Review: Shucked Pops With Toe-Tappers and Corny Jokes Aplenty

The new Hee Haw-inspired musical, directed by Jack O’Brien, runs at the Nederlander Theatre.

Alex Newell stars as Lulu in Shucked, with book by Robert Horn, and music and lyrics by Brandy Clark and Shane McAnally. Jack O’Brien directs the show at the Nederlander Theatre.
(© Matthew Murphy & Evan Zimmerman)

You could fill a silo with all the eye-rolling puns and cornball one-liners in the new musical Shucked, which just opened at the Nederlander Theatre. And that’s a good thing in a show that knows what it wants to be — a rootin’ tootin’ hootenanny with, yeah, a little message to take home and ponder. With a book by Robert Horn, and music and lyrics by Brandy Clark and Shane McAnally, Shucked isn’t a show for the ages, but then again, it isn’t trying to be.

So, what is Shucked about? Well, it’s about corn. But in Cob County, where corn is a way of life, there’s a problem — it won’t grow anymore. Wispy-haired farmer Beau (Andrew Durand) doesn’t know what to do as he watches his crops die (Scott Pask’s set features animatronic cornstalks that wither and droop), and no one in this isolated community can reckon just what’s going on. Not Beau’s adventure-seeking fiancée, Maizy (Caroline Innerbichler embodying sassy innocence). Not Maizy’s instinctively savvy cousin and Cob County’s premier whiskey distiller, Lulu (Alex Newell in a star-turn performance). Not even the resident philosopher, Peanut (a hilarious Kevin Cahoon), who’s got thoughts on every topic under the sun — but doggone it if this corn thing ain’t a noodle-scratcher.

The cast of Shucked, with Caroline Innerbichler (center, in red) as Maizy, and John Behlmann (behind her) as Gordy
(© Matthew Murphy & Evan Zimmerman)

Maizy sees her chance to get out of Cob and offers to go find some corn-smart person with book-learning who can help them. So off she goes to the the big city (Tampa!) where she finds a down-on-his-luck co(r)n man named Gordy (John Behlmann) who says he’s the answer to the town’s woes (“Gotta corn problem? I’m your man,” he sings). Gordy’s real interest, however, is Maizy stone bracelet, which may be the key to a fortune if he can just dupe the townsfolk into handing over the rocks that the bracelet was made from. Lulu knows he’s up to something, but once this city slicker starts batting eyes at the womenfolk and getting Beau riled up with jealousy, corn’s the last thing on anyone’s mind.

Chiming in like a Greek chorus and singing us the backstory of all these nutty characters are two young Storytellers played by Grey Henson and Ashley D. Kelley (dressed in Tilly Grimes’s country-chic costumes). “Suddenly, the corn started dying, and no one could figure out why,” says Kelley. “It was in an unsolved mystery,” says Henson with a smile, “Which in fact … are just mysteries.” Buh-dum, ching. Cahoon follows suit with Peanut’s random observations on life — things like, “I think if you can pick up your dog with one hand, you own a cat. I think people in China must wonder what to call their good plates.” Brace yourself for two and a half hours of that kind of yukking.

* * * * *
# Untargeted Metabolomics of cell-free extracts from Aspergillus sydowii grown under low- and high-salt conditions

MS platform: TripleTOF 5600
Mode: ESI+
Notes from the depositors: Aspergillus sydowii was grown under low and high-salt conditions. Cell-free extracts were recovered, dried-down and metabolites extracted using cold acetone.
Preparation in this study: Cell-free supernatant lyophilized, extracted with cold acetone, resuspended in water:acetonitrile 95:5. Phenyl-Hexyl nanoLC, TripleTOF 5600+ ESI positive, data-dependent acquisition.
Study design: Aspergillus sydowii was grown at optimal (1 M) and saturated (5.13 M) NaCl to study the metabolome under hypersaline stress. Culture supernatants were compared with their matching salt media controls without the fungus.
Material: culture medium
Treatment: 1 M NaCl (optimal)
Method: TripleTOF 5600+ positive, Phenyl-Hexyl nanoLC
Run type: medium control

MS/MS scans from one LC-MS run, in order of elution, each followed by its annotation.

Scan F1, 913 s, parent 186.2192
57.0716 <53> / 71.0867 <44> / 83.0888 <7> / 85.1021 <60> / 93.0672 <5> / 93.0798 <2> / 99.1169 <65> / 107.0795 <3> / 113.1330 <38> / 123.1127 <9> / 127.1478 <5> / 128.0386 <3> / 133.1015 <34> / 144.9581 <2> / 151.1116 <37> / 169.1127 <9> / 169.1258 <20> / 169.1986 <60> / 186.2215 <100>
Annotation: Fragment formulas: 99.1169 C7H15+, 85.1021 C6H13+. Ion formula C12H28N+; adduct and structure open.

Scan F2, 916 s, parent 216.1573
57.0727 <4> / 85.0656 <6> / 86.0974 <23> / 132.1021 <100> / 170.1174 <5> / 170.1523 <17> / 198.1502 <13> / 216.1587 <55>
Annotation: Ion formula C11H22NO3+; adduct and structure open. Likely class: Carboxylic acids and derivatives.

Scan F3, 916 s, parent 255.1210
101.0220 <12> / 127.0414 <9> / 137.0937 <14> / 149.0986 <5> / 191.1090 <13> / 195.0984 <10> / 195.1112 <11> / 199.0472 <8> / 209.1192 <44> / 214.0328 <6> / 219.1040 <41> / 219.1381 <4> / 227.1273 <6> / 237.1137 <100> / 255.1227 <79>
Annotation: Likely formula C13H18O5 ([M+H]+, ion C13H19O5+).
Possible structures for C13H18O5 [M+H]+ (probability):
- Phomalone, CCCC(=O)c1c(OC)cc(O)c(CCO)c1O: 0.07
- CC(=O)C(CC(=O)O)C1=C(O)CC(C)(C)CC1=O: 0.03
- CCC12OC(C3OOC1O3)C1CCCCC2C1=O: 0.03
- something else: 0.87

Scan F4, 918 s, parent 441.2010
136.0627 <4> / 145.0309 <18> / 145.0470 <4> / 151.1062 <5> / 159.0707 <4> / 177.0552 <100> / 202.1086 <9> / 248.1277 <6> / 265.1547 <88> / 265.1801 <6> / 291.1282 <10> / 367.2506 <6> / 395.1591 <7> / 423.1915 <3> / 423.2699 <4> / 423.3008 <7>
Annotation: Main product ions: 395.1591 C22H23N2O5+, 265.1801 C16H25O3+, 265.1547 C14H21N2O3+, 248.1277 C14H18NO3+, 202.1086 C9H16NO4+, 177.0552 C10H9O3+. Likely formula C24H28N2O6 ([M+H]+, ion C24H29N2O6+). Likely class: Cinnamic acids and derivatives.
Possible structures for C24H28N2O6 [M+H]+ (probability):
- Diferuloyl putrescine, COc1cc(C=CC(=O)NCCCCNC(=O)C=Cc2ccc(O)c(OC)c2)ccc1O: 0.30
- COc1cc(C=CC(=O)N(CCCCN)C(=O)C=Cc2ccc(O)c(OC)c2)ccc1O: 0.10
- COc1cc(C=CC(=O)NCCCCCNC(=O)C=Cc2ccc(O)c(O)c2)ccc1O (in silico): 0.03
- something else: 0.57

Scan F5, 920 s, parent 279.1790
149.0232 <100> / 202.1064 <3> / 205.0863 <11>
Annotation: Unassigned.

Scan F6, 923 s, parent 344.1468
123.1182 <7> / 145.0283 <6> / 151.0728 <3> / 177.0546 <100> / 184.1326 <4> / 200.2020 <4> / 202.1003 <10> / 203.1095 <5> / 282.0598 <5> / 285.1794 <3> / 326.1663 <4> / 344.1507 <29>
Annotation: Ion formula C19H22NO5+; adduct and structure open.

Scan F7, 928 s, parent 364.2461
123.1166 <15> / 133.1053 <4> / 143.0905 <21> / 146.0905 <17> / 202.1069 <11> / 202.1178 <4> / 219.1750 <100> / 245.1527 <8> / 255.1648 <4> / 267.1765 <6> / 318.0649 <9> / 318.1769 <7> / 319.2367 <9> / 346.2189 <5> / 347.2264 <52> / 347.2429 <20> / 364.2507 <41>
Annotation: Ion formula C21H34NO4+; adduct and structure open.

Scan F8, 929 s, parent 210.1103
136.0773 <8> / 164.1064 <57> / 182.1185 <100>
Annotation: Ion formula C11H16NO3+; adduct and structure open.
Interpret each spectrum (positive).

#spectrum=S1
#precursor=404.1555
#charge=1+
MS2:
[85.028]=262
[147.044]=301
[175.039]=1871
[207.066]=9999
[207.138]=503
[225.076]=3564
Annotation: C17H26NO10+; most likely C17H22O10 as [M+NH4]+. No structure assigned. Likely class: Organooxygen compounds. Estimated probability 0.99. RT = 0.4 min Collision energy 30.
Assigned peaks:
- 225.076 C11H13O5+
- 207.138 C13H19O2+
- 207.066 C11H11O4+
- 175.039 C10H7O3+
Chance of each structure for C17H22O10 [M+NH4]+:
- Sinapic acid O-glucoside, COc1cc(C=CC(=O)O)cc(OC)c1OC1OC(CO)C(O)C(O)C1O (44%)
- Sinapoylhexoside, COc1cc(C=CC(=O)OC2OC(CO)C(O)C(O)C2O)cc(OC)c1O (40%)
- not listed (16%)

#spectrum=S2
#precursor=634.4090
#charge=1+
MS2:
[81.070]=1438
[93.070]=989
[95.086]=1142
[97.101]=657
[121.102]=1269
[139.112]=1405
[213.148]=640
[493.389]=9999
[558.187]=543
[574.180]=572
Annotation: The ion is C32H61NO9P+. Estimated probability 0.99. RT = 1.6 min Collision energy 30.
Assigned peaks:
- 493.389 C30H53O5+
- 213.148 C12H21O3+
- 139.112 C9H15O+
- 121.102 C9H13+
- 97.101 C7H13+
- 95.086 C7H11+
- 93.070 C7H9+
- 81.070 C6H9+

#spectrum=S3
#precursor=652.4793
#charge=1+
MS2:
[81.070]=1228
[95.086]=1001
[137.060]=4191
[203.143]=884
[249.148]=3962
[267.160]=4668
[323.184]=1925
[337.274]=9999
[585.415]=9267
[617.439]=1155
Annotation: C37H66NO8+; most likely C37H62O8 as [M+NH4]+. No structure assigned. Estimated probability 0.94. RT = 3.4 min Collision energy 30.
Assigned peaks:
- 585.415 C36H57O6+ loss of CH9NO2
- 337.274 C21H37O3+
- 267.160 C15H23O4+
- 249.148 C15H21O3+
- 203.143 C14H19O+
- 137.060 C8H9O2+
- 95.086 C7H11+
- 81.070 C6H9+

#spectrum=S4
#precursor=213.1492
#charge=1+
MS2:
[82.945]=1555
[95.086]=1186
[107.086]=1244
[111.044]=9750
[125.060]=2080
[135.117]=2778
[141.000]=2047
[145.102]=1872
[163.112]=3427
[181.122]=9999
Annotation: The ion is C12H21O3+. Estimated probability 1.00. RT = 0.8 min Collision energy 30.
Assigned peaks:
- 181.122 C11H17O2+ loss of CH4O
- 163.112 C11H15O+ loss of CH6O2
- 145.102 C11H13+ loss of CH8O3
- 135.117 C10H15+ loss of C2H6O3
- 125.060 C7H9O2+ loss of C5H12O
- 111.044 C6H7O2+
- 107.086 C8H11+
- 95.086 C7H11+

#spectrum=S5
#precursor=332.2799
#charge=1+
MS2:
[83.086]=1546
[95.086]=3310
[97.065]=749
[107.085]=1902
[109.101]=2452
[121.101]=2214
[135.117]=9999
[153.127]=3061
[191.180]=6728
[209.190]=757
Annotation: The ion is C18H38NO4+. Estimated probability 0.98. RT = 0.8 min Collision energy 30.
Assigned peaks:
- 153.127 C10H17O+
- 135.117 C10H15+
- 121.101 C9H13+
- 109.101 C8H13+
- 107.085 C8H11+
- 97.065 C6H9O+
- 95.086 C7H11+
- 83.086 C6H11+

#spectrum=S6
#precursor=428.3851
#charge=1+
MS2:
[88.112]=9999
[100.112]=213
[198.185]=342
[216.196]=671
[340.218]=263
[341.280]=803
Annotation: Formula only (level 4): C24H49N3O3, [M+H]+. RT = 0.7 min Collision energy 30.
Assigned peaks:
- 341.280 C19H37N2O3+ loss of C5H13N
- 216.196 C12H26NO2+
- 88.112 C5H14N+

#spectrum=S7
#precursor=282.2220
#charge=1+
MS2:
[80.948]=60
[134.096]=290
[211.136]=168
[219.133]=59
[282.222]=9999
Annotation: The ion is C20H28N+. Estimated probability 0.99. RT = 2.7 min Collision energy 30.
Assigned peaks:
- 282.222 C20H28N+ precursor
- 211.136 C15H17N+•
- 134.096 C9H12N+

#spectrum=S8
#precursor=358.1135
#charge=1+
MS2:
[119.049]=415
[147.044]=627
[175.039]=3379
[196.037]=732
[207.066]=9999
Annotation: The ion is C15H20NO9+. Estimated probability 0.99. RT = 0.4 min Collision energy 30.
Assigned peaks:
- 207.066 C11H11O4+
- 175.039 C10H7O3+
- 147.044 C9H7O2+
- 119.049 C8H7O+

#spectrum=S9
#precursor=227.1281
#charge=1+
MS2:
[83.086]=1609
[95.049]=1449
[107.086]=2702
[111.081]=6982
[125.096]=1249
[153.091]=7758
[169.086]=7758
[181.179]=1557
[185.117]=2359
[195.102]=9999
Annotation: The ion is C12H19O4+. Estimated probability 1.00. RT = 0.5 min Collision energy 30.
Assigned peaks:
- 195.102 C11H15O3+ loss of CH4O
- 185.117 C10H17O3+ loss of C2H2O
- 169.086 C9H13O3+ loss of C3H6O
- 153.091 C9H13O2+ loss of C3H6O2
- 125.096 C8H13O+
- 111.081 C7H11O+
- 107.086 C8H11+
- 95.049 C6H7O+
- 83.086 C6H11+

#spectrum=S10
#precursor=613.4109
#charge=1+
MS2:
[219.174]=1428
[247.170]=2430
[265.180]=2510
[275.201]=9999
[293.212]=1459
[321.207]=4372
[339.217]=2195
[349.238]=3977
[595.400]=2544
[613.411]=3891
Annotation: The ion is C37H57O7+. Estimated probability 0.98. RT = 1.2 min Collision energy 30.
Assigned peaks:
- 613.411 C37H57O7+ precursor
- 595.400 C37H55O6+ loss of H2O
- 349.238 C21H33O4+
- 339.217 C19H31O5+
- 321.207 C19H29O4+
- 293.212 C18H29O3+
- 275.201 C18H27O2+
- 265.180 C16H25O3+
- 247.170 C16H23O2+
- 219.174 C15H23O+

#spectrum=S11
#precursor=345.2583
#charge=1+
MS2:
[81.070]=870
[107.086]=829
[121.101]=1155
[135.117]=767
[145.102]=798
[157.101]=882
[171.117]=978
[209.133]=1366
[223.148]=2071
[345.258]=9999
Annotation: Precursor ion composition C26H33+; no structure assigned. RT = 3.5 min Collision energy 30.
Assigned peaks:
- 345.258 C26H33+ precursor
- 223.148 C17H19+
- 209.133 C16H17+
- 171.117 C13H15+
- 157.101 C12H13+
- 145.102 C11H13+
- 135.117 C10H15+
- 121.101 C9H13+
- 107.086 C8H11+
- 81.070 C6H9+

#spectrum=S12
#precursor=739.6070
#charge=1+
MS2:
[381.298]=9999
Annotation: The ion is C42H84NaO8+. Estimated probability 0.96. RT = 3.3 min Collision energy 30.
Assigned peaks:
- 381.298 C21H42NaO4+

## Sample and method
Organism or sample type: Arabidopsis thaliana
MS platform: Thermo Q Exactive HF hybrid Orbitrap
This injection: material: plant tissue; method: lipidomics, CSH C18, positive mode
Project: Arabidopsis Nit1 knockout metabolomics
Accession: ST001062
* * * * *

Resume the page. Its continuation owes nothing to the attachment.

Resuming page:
Ashley D. Kelley and Grey Henson as the two Storytellers in Shucked at the Nederlander Theatre
(© Matthew Murphy & Evan Zimmerman)

Fortunately, director Jack O’Brien knows how to milk comic material like this, and the jokes do land most of the time — but not always, and so it is with the songs. Clark and McAnally, both country music stars, turn in a couple of solid numbers that wouldn’t sound out of place on the radio, such as Beau’s ballad to a breakup, “Somebody Will.” Then there are others that go in one ear and out the other, such as Maizy’s tired, metaphor-heavy “Maybe Love.” Behlmann has some fun belting out Gordy’s lament to personal failures in “Bad,” but that song also evaporates like water on a hot griddle.

Andrew Durand (center) and cast perform “The Best Man Wins” from the new musical Shucked at the Nederlander.
(© Matthew Murphy & Evan Zimmerman)

Choreographer Sarah O’Gleby saves the day in the testosterone-pumping number “The Best Man Wins,” where Durand, Cahoon, Henson, and the men of the ensemble get together for impressive feats on whiskey barrels. Music director Jason Howland’s six-piece band sounds great here as the men sing “Yee haw, hee haw” and dance around Pask’s teetering-barn set, which looks like a strong wind could knock it down, while Japhy Weideman dramatically spotlights the men atop the barrels in this high-octane hoedown.

There is, however, one indisputable showstopper, and that is Newell’s roof-raising performance of “Independently Owned,” an anthem to female self-love and determination. Newell’s perfectly pitched voice could carry those notes to the rear mezz even without John Shivers’s crisp sound design, but no matter where you’re sitting, in less than three minutes Newell takes us all to church.

For anyone who enjoyed Hee Haw during the 26 seasons it aired on TV, Shucked will seem like a familiar, if R-rated, version of that show. (“I have no idea what’s gonna happen,” says Peanut. “Heck, if I had a crystal ball … I’d probably walk real different.”) Though Horn, Clark, and McAnally were inspired by Hee Haw, they wanted Shucked to also be about how we as Americans learn to accept folks who come from different places and have different ideas, a message that comes clear at the end in a surprise revelation. As the show suggests, aren’t we all kernels on the same cob? Chew on that question for a spell. But even if you’re not in the mood for some feel-good sentiment, as a laugh-out-loud crowd-pleaser, Shucked is a shucking good time.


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Closed: January 14, 2024